Do people have free will, or this universal belief an illusion? If free will is more than an illusion, what kind of free will do people have? How can free will influence behavior? Can free will be studied, verified, and understood scientifically? How and why might a sense of free will have evolved? These are a few of the questions this book attempts to answer. People generally act as though they believe in their own free will: they don't feel like (...)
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  10. John Baer, James C. Kaufman & Roy F. Baumeister (2008). Introduction: Psychology and Free Will. In John Baer, James C. Kaufman & Roy F. Baumeister (eds.), Are We Free?: Psychology and Free Will. Oup Usa.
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  11. Albert Bandura (2008). Reconstrual of "Free Will" From the Agentic Perspective of Social Cognitive Theory. In John Baer, James C. Kaufman & Roy F. Baumeister (eds.), Are We Free?: Psychology and Free Will. Oup Usa.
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  12. John A. Bargh (2008). 7 Free Will Is Un-Natural. In John Baer, James C. Kaufman & Roy F. Baumeister (eds.), Are We Free?: Psychology and Free Will. Oxford University Press. 128.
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  13. Michael Barnwell (2010). The Problem of Negligent Omissions: Medieval Action Theories to the Rescue. Brill.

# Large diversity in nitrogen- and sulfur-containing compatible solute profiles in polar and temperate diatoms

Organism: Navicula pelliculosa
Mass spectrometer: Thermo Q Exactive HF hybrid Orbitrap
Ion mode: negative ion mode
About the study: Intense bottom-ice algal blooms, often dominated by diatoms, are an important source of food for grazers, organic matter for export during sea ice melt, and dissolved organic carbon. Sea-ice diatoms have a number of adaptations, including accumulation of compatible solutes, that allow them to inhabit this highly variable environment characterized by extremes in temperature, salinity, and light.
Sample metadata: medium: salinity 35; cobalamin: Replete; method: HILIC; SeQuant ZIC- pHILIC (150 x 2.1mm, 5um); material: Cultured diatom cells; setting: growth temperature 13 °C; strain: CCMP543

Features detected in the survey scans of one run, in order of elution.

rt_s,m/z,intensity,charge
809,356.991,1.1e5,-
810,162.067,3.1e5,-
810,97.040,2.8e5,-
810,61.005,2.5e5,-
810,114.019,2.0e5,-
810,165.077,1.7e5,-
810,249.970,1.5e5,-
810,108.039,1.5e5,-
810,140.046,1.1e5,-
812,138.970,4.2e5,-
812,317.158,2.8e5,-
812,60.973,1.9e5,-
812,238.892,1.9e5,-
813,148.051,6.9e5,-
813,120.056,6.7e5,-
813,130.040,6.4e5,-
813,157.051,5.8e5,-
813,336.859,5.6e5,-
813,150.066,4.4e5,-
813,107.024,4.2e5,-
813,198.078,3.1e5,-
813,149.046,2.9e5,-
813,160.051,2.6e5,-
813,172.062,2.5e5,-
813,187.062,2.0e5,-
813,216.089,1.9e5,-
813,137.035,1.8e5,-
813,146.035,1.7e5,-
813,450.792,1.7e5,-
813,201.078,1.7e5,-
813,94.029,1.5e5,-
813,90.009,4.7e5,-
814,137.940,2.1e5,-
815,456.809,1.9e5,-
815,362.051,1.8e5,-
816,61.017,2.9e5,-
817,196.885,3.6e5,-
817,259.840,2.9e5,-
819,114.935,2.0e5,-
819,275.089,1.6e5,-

Introduction : what's the problem? -- The problem may lurk in Aristotle's ethics -- Aristotle's akratic : foreshadowing a solution -- A negligent omission at the root of all sinfulness : Anselm and the Devil -- Negligent vs. non-negligent : a Thomistic distinction directing us toward a solution -- Can I have your divided attention? : Scotus, indistinct intellections, and type-1 negligent omissions almost solved -- I can't get you out of my mind : Scotus, lingering indistinct intellections, and type-2 (...)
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  14. M. I͡A Basov (2007). Voli͡a Kak Predmet Funkt͡sionalʹnoĭ Psikhologii. Aleteĭi͡a.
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  15. Alexander Batthyany & Avshalom C. Elitzur (eds.) (2009). Irreducibly Conscious. Selected Papers on Consciousness. Winter.
  16. Roy F. Baumeister (2010). 3 Understanding Free Will and Consciousness on the Basis ofCurrent Research Findings in Psychology. In Roy F. Baumeister, Alfred R. Mele & Kathleen D. Vohs (eds.), Free Will and Consciousness: How Might They Work? University Press. 24.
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  17. Roy F. Baumeister (2008). Free Will, Consciousness, and Cultural Animals. In John Baer, James C. Kaufman & Roy F. Baumeister (eds.), Are We Free?: Psychology and Free Will. Oup Usa.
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  18. Roy F. Baumeister, A. William Crescioni & Jessica L. Alquist (2011). Free Will as Advanced Action Control for Human Social Life and Culture. Neuroethics 4 (1):1-11.